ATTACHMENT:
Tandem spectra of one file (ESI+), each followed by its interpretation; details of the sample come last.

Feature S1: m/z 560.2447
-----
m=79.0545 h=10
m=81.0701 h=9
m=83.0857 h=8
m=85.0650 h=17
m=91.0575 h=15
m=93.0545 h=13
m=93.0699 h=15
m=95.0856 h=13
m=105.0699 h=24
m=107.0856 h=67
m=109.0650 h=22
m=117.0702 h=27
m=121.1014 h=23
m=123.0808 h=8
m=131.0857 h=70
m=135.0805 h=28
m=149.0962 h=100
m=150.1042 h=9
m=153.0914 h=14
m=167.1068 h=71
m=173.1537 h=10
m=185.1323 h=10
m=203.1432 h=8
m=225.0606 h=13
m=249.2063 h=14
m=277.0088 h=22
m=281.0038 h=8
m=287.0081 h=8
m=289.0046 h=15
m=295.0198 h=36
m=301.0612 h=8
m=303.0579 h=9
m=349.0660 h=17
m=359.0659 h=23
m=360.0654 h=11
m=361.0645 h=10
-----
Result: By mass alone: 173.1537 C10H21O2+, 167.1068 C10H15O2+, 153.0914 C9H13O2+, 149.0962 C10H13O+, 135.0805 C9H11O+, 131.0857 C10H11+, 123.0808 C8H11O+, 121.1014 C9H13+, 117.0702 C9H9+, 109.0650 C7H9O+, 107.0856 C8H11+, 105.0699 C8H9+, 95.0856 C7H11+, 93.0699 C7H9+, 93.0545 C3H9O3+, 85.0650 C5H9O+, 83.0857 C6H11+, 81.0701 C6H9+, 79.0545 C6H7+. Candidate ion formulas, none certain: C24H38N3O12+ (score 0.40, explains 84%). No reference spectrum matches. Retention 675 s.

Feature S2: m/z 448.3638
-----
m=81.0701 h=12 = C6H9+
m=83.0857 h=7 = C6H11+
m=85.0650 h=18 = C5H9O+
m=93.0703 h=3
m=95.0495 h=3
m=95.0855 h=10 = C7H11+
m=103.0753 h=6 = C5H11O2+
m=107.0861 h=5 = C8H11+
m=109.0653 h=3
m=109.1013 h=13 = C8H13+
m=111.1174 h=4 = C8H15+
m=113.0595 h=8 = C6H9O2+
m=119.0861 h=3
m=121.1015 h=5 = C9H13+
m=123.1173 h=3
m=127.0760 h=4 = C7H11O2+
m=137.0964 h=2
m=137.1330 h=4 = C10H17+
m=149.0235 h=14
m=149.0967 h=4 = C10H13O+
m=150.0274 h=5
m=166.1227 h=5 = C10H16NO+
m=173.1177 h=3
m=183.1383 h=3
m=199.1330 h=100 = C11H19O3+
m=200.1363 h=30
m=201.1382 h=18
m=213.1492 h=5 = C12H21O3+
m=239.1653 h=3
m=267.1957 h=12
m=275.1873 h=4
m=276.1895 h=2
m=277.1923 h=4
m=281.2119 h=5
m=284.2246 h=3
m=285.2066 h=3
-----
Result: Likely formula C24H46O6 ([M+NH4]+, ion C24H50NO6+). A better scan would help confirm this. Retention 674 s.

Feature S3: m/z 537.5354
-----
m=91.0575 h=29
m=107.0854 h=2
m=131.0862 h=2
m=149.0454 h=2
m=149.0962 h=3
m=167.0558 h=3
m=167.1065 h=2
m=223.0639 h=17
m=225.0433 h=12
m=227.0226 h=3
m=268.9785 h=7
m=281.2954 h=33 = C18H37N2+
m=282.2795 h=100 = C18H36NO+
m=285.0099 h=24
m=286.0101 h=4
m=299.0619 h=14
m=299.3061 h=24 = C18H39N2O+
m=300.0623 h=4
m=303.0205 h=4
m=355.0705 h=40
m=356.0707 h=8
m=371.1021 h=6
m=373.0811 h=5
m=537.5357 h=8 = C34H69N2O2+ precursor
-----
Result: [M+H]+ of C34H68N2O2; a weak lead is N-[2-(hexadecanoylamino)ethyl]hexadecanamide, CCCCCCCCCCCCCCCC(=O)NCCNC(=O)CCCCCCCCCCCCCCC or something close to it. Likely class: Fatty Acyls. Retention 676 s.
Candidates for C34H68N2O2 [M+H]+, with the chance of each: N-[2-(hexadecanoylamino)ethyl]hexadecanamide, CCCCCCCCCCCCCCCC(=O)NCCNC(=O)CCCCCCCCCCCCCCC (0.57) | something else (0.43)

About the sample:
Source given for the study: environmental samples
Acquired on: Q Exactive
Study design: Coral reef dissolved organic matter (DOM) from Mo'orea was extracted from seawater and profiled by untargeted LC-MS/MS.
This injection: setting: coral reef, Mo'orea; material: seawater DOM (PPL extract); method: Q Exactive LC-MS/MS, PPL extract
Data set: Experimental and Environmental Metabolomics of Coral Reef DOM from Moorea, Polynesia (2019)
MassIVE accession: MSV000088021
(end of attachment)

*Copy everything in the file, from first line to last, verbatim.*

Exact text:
Tandem spectra of one file (ESI+), each followed by its interpretation; details of the sample come last.

Feature S1: m/z 560.2447
-----
m=79.0545 h=10
m=81.0701 h=9
m=83.0857 h=8
m=85.0650 h=17
m=91.0575 h=15
m=93.0545 h=13
m=93.0699 h=15
m=95.0856 h=13
m=105.0699 h=24
m=107.0856 h=67
m=109.0650 h=22
m=117.0702 h=27
m=121.1014 h=23
m=123.0808 h=8
m=131.0857 h=70
m=135.0805 h=28
m=149.0962 h=100
m=150.1042 h=9
m=153.0914 h=14
m=167.1068 h=71
m=173.1537 h=10
m=185.1323 h=10
m=203.1432 h=8
m=225.0606 h=13
m=249.2063 h=14
m=277.0088 h=22
m=281.0038 h=8
m=287.0081 h=8
m=289.0046 h=15
m=295.0198 h=36
m=301.0612 h=8
m=303.0579 h=9
m=349.0660 h=17
m=359.0659 h=23
m=360.0654 h=11
m=361.0645 h=10
-----
Result: By mass alone: 173.1537 C10H21O2+, 167.1068 C10H15O2+, 153.0914 C9H13O2+, 149.0962 C10H13O+, 135.0805 C9H11O+, 131.0857 C10H11+, 123.0808 C8H11O+, 121.1014 C9H13+, 117.0702 C9H9+, 109.0650 C7H9O+, 107.0856 C8H11+, 105.0699 C8H9+, 95.0856 C7H11+, 93.0699 C7H9+, 93.0545 C3H9O3+, 85.0650 C5H9O+, 83.0857 C6H11+, 81.0701 C6H9+, 79.0545 C6H7+. Candidate ion formulas, none certain: C24H38N3O12+ (score 0.40, explains 84%). No reference spectrum matches. Retention 675 s.

Feature S2: m/z 448.3638
-----
m=81.0701 h=12 = C6H9+
m=83.0857 h=7 = C6H11+
m=85.0650 h=18 = C5H9O+
m=93.0703 h=3
m=95.0495 h=3
m=95.0855 h=10 = C7H11+
m=103.0753 h=6 = C5H11O2+
m=107.0861 h=5 = C8H11+
m=109.0653 h=3
m=109.1013 h=13 = C8H13+
m=111.1174 h=4 = C8H15+
m=113.0595 h=8 = C6H9O2+
m=119.0861 h=3
m=121.1015 h=5 = C9H13+
m=123.1173 h=3
m=127.0760 h=4 = C7H11O2+
m=137.0964 h=2
m=137.1330 h=4 = C10H17+
m=149.0235 h=14
m=149.0967 h=4 = C10H13O+
m=150.0274 h=5
m=166.1227 h=5 = C10H16NO+
m=173.1177 h=3
m=183.1383 h=3
m=199.1330 h=100 = C11H19O3+
m=200.1363 h=30
m=201.1382 h=18
m=213.1492 h=5 = C12H21O3+
m=239.1653 h=3
m=267.1957 h=12
m=275.1873 h=4
m=276.1895 h=2
m=277.1923 h=4
m=281.2119 h=5
m=284.2246 h=3
m=285.2066 h=3
-----
Result: Likely formula C24H46O6 ([M+NH4]+, ion C24H50NO6+). A better scan would help confirm this. Retention 674 s.

Feature S3: m/z 537.5354
-----
m=91.0575 h=29
m=107.0854 h=2
m=131.0862 h=2
m=149.0454 h=2
m=149.0962 h=3
m=167.0558 h=3
m=167.1065 h=2
m=223.0639 h=17
m=225.0433 h=12
m=227.0226 h=3
m=268.9785 h=7
m=281.2954 h=33 = C18H37N2+
m=282.2795 h=100 = C18H36NO+
m=285.0099 h=24
m=286.0101 h=4
m=299.0619 h=14
m=299.3061 h=24 = C18H39N2O+
m=300.0623 h=4
m=303.0205 h=4
m=355.0705 h=40
m=356.0707 h=8
m=371.1021 h=6
m=373.0811 h=5
m=537.5357 h=8 = C34H69N2O2+ precursor
-----
Result: [M+H]+ of C34H68N2O2; a weak lead is N-[2-(hexadecanoylamino)ethyl]hexadecanamide, CCCCCCCCCCCCCCCC(=O)NCCNC(=O)CCCCCCCCCCCCCCC or something close to it. Likely class: Fatty Acyls. Retention 676 s.
Candidates for C34H68N2O2 [M+H]+, with the chance of each: N-[2-(hexadecanoylamino)ethyl]hexadecanamide, CCCCCCCCCCCCCCCC(=O)NCCNC(=O)CCCCCCCCCCCCCCC (0.57) | something else (0.43)

About the sample:
Source given for the study: environmental samples
Acquired on: Q Exactive
Study design: Coral reef dissolved organic matter (DOM) from Mo'orea was extracted from seawater and profiled by untargeted LC-MS/MS.
This injection: setting: coral reef, Mo'orea; material: seawater DOM (PPL extract); method: Q Exactive LC-MS/MS, PPL extract
Data set: Experimental and Environmental Metabolomics of Coral Reef DOM from Moorea, Polynesia (2019)
MassIVE accession: MSV000088021